Daffodils (narcissus) need no introduction as they are so popular, and widely grown from zones 3-8. But as well as the more usual trumpet-shaped ones we all know and love there are some other interesting varieties to look out for, such as those with swept back petals, multiple heads per stem, and gorgeous frilly double flowers.
The expert team at Nature Hills plant nursery like to brighten spring big-time with the 'Fairness' double daffodil, which sends up multiple stems full of clusters of ruffled chartreuse yellow double blooms with a hint of orange hidden in the centers. Sweetly scented, bumblebees and other pollinating beneficial garden insects will hover over these ruffles looking for nectar.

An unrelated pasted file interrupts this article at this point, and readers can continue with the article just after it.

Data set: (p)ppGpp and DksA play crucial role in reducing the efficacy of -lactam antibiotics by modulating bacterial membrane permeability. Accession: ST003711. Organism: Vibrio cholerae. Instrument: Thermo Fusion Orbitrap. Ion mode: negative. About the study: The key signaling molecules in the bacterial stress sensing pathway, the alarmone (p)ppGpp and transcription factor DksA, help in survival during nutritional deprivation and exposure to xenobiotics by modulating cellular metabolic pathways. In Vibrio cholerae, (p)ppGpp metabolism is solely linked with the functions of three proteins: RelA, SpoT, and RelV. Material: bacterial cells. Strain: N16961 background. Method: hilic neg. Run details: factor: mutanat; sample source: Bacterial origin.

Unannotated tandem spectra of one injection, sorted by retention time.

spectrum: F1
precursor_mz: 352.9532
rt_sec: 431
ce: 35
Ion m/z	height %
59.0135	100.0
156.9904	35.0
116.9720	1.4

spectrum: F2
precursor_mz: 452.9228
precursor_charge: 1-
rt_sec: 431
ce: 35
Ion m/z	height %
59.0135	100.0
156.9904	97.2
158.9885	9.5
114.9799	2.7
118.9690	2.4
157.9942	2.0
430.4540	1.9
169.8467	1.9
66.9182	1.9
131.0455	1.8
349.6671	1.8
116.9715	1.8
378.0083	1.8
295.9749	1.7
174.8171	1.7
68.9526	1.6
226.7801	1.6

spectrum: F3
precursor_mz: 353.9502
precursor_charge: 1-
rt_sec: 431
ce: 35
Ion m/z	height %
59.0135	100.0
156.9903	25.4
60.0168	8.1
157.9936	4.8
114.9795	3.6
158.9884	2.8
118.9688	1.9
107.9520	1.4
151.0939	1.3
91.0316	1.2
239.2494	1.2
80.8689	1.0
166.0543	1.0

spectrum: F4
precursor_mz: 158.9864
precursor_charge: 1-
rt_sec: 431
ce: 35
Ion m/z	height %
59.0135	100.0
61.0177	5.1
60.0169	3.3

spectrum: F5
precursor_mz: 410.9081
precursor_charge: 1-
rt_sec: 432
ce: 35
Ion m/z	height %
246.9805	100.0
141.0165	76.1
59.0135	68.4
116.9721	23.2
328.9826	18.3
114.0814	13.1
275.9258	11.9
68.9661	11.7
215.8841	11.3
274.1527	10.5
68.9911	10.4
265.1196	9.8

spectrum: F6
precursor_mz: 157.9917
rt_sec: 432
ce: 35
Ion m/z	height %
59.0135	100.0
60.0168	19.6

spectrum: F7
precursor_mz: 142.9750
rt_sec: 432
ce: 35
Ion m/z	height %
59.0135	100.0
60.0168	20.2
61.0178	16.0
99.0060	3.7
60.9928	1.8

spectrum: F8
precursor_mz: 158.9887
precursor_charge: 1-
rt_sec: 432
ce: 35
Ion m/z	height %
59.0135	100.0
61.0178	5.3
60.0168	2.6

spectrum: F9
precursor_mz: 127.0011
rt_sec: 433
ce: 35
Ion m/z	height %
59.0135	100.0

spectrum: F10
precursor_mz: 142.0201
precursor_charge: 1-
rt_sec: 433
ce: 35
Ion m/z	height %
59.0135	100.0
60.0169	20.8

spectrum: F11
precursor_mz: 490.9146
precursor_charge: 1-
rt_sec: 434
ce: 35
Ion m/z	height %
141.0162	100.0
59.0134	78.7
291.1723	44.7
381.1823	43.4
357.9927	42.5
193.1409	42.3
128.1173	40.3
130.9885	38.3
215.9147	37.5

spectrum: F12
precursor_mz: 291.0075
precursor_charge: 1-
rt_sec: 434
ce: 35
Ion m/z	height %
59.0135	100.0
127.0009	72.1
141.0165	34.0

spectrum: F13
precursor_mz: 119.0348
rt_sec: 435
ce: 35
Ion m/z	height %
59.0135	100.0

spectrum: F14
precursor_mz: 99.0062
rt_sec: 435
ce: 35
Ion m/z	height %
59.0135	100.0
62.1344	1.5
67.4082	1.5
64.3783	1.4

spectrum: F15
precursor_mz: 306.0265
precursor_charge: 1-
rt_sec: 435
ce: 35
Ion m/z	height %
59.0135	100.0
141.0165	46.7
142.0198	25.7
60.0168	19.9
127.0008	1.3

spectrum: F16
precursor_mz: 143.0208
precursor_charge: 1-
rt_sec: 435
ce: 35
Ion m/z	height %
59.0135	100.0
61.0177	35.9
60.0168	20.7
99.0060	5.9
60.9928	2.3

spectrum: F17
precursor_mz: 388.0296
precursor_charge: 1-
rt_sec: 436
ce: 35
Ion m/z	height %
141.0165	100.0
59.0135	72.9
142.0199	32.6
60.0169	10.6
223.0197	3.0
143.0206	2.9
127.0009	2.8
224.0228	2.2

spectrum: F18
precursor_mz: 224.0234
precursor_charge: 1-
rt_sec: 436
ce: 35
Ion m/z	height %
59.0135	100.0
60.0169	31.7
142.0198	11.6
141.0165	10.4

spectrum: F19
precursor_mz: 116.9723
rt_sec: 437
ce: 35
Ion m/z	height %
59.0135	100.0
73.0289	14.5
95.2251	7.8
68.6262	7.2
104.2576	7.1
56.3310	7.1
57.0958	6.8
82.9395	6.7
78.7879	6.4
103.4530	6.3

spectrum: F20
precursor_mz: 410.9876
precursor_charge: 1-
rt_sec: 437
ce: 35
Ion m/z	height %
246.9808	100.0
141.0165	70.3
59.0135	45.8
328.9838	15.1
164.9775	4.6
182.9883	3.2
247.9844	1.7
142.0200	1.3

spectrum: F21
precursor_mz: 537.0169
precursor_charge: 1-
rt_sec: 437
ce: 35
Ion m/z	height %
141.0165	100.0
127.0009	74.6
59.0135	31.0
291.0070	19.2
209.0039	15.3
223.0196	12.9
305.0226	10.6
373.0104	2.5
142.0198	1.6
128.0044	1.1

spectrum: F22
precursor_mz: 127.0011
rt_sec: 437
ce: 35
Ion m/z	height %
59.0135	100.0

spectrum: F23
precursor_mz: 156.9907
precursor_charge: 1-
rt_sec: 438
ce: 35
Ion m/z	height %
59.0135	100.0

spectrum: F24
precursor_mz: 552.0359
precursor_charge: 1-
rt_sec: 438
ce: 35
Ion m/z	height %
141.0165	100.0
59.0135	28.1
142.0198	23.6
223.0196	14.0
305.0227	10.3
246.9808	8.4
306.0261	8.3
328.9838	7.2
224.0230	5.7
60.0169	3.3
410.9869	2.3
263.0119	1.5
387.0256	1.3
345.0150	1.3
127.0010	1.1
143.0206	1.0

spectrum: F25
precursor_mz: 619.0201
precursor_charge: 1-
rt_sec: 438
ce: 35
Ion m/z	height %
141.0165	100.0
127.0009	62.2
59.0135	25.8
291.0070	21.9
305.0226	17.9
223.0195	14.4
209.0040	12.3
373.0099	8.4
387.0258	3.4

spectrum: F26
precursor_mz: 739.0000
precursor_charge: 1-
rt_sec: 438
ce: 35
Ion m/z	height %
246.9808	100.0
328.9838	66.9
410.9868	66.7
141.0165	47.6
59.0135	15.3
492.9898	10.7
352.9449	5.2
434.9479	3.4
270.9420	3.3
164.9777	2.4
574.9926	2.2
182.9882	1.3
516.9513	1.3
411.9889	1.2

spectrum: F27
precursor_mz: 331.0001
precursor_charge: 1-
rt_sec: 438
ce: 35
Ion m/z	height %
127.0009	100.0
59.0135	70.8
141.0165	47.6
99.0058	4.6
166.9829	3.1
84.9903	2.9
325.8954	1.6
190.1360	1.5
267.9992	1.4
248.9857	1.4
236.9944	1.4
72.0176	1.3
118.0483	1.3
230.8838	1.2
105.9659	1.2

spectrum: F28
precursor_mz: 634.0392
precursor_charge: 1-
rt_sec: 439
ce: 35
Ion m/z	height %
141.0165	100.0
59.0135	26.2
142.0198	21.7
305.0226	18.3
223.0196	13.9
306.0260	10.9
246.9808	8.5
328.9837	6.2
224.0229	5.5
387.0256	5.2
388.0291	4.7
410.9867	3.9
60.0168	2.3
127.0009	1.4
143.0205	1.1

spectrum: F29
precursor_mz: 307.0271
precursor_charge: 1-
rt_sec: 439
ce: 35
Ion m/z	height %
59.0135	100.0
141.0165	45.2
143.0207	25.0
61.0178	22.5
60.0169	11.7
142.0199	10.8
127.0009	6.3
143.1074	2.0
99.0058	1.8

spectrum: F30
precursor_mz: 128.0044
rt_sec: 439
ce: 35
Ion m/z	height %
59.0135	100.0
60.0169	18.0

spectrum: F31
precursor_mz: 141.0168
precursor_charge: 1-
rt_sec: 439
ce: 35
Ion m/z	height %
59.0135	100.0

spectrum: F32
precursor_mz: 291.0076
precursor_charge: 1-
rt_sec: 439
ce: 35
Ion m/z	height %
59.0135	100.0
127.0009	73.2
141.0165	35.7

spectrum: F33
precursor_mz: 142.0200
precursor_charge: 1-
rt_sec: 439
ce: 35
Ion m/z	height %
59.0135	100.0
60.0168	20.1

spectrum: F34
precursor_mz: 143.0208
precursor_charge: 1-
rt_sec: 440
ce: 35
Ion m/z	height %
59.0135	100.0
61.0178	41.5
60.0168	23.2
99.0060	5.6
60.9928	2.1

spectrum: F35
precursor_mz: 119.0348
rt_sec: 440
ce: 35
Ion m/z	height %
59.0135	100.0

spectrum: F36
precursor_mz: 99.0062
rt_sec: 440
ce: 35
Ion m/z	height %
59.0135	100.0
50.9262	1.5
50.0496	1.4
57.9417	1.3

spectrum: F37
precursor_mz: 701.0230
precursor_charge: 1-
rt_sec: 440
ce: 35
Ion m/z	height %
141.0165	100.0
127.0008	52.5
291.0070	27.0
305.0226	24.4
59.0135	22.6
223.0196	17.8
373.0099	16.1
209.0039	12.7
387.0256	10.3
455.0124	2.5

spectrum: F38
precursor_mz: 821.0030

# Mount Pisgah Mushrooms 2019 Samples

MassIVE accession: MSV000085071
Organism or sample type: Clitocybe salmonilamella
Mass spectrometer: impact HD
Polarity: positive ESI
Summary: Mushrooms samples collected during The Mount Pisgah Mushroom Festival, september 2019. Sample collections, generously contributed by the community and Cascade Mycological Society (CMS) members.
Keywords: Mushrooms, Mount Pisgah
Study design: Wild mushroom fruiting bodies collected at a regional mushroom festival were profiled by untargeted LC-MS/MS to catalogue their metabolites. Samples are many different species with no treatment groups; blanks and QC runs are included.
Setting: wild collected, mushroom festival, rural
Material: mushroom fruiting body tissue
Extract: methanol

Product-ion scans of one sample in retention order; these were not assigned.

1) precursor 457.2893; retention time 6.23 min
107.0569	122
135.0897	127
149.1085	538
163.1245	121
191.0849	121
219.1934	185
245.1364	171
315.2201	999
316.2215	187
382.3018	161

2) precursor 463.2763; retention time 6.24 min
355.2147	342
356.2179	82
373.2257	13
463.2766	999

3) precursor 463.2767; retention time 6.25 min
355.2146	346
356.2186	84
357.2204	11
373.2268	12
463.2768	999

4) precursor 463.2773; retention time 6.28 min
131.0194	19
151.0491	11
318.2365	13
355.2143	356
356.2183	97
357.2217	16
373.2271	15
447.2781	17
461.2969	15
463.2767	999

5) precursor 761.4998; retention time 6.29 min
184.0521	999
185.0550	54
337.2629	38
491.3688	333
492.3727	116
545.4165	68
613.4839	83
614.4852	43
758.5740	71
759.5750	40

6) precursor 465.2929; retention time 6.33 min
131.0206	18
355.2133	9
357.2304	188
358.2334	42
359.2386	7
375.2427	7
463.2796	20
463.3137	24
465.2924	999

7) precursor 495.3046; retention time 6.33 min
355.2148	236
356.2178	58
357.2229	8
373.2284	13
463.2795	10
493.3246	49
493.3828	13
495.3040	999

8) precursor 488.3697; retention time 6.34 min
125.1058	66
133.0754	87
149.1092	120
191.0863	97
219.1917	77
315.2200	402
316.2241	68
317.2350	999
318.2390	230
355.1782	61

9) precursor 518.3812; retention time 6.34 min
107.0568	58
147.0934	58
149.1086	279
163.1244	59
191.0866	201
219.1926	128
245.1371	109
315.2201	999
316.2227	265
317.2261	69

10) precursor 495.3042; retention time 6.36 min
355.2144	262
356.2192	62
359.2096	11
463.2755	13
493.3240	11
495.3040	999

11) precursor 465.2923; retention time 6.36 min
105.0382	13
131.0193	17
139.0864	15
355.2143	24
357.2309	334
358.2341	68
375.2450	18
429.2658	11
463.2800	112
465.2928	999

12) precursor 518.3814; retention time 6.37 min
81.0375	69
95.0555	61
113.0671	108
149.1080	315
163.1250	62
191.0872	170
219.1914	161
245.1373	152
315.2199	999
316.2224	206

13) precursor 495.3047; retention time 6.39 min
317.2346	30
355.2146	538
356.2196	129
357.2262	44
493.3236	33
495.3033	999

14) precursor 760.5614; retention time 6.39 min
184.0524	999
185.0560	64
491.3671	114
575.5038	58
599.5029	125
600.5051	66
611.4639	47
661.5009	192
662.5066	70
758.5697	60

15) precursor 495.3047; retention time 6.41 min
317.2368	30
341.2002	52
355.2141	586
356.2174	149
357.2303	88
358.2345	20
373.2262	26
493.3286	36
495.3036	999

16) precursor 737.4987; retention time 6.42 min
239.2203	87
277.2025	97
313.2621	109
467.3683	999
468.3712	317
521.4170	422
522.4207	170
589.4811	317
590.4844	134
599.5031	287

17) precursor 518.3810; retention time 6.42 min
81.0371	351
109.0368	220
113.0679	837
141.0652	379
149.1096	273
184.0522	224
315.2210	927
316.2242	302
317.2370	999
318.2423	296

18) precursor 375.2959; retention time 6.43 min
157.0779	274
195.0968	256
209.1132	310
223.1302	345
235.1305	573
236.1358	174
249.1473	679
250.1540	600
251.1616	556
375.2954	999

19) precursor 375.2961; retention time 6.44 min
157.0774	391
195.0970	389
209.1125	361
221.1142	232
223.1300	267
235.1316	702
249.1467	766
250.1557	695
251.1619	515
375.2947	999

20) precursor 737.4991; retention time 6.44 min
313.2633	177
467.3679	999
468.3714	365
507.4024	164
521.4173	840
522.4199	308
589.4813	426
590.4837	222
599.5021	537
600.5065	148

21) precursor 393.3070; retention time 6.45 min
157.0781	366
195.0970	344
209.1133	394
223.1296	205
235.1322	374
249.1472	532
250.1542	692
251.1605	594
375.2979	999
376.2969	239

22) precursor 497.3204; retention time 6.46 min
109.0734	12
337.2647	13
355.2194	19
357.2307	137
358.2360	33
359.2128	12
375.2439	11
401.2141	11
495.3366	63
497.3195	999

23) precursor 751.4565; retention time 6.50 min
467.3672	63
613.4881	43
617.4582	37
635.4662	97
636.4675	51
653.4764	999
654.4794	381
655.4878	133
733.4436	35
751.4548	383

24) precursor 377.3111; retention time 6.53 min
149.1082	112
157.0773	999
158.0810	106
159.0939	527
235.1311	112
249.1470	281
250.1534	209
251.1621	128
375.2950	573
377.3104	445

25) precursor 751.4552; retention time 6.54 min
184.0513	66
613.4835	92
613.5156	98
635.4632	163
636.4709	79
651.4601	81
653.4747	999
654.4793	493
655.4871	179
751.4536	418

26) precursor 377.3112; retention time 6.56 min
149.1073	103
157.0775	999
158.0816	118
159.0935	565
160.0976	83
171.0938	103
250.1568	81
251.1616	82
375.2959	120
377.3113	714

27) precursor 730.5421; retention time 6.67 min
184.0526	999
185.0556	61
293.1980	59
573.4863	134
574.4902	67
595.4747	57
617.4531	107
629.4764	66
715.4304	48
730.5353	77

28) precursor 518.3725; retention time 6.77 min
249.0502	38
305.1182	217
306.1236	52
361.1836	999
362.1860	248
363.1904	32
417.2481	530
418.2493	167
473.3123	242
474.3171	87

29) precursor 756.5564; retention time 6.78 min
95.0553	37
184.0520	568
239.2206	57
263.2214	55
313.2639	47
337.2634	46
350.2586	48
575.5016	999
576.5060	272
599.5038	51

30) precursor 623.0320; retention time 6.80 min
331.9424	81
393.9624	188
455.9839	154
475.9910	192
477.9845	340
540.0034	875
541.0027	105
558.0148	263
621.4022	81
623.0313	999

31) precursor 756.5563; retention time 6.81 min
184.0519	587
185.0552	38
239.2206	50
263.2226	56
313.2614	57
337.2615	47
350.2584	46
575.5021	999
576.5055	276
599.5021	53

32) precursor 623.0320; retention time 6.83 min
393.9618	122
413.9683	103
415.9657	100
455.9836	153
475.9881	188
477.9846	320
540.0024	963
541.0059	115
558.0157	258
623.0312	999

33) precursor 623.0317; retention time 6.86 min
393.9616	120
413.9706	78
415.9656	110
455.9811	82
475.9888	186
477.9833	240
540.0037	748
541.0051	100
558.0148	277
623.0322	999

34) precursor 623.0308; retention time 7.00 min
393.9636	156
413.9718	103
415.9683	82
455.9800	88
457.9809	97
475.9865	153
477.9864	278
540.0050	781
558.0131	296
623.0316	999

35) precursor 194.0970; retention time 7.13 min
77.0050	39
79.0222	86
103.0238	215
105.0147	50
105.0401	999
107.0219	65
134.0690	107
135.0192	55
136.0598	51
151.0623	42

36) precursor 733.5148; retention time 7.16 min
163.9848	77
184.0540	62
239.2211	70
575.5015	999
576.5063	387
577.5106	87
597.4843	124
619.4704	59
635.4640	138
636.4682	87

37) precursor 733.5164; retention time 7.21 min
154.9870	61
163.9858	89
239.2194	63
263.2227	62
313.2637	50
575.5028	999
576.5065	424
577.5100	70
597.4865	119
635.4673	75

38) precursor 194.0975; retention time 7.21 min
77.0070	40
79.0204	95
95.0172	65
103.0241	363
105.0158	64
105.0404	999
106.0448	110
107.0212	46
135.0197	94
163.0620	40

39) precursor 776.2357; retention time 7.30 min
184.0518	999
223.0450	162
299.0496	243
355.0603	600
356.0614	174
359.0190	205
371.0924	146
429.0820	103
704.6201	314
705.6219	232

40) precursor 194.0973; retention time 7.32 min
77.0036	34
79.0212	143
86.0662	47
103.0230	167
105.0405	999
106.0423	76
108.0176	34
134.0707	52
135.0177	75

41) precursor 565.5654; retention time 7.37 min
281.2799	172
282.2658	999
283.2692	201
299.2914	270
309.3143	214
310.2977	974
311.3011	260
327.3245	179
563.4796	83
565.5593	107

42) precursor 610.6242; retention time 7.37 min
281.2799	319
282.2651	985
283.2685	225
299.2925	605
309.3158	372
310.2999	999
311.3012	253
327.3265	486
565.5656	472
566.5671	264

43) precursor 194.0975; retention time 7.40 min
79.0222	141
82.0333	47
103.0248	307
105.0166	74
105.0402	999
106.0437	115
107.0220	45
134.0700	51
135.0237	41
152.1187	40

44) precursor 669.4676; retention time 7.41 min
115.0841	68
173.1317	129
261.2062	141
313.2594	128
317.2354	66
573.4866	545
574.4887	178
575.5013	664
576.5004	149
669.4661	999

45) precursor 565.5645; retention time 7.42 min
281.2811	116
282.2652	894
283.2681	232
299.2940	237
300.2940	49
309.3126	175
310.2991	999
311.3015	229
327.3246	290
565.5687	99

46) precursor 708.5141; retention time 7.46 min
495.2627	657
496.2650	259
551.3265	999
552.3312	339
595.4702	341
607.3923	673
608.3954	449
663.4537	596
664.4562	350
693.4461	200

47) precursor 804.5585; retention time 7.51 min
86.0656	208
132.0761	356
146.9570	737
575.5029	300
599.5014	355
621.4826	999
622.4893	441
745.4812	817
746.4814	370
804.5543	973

Narcissus also come in white. The Nature Hills team love the Narcissus 'Double Poets', which is one of the more unusual white varieties. 'Double daffodils such as this one do not have the signature cups that are often thought of when considering daffodils. Instead, they have double ruffled centers. All the petals of this pristine plant are a spotless white with a pop of yellow in the middle of each blossom.'
4. Grape hyacinth
Create a beautiful and easy display for spring by planting up some containers with grape hyacinth bulbs in fall. Also known as muscari, these spiky little blooms, which are actually made up of lots of tiny little bells, look gorgeous planted en masse in your flower beds and are one of the best bulbs to plant in fall. Tuck a good layer of moss around the bulbs to help the soil retain moisture, as well as improve the look of your display.
Grape hyacinths are also a good choice for underplanting other spring bulbs in containers, as well as playing a starring role in flower beds, where they will spread around with ease.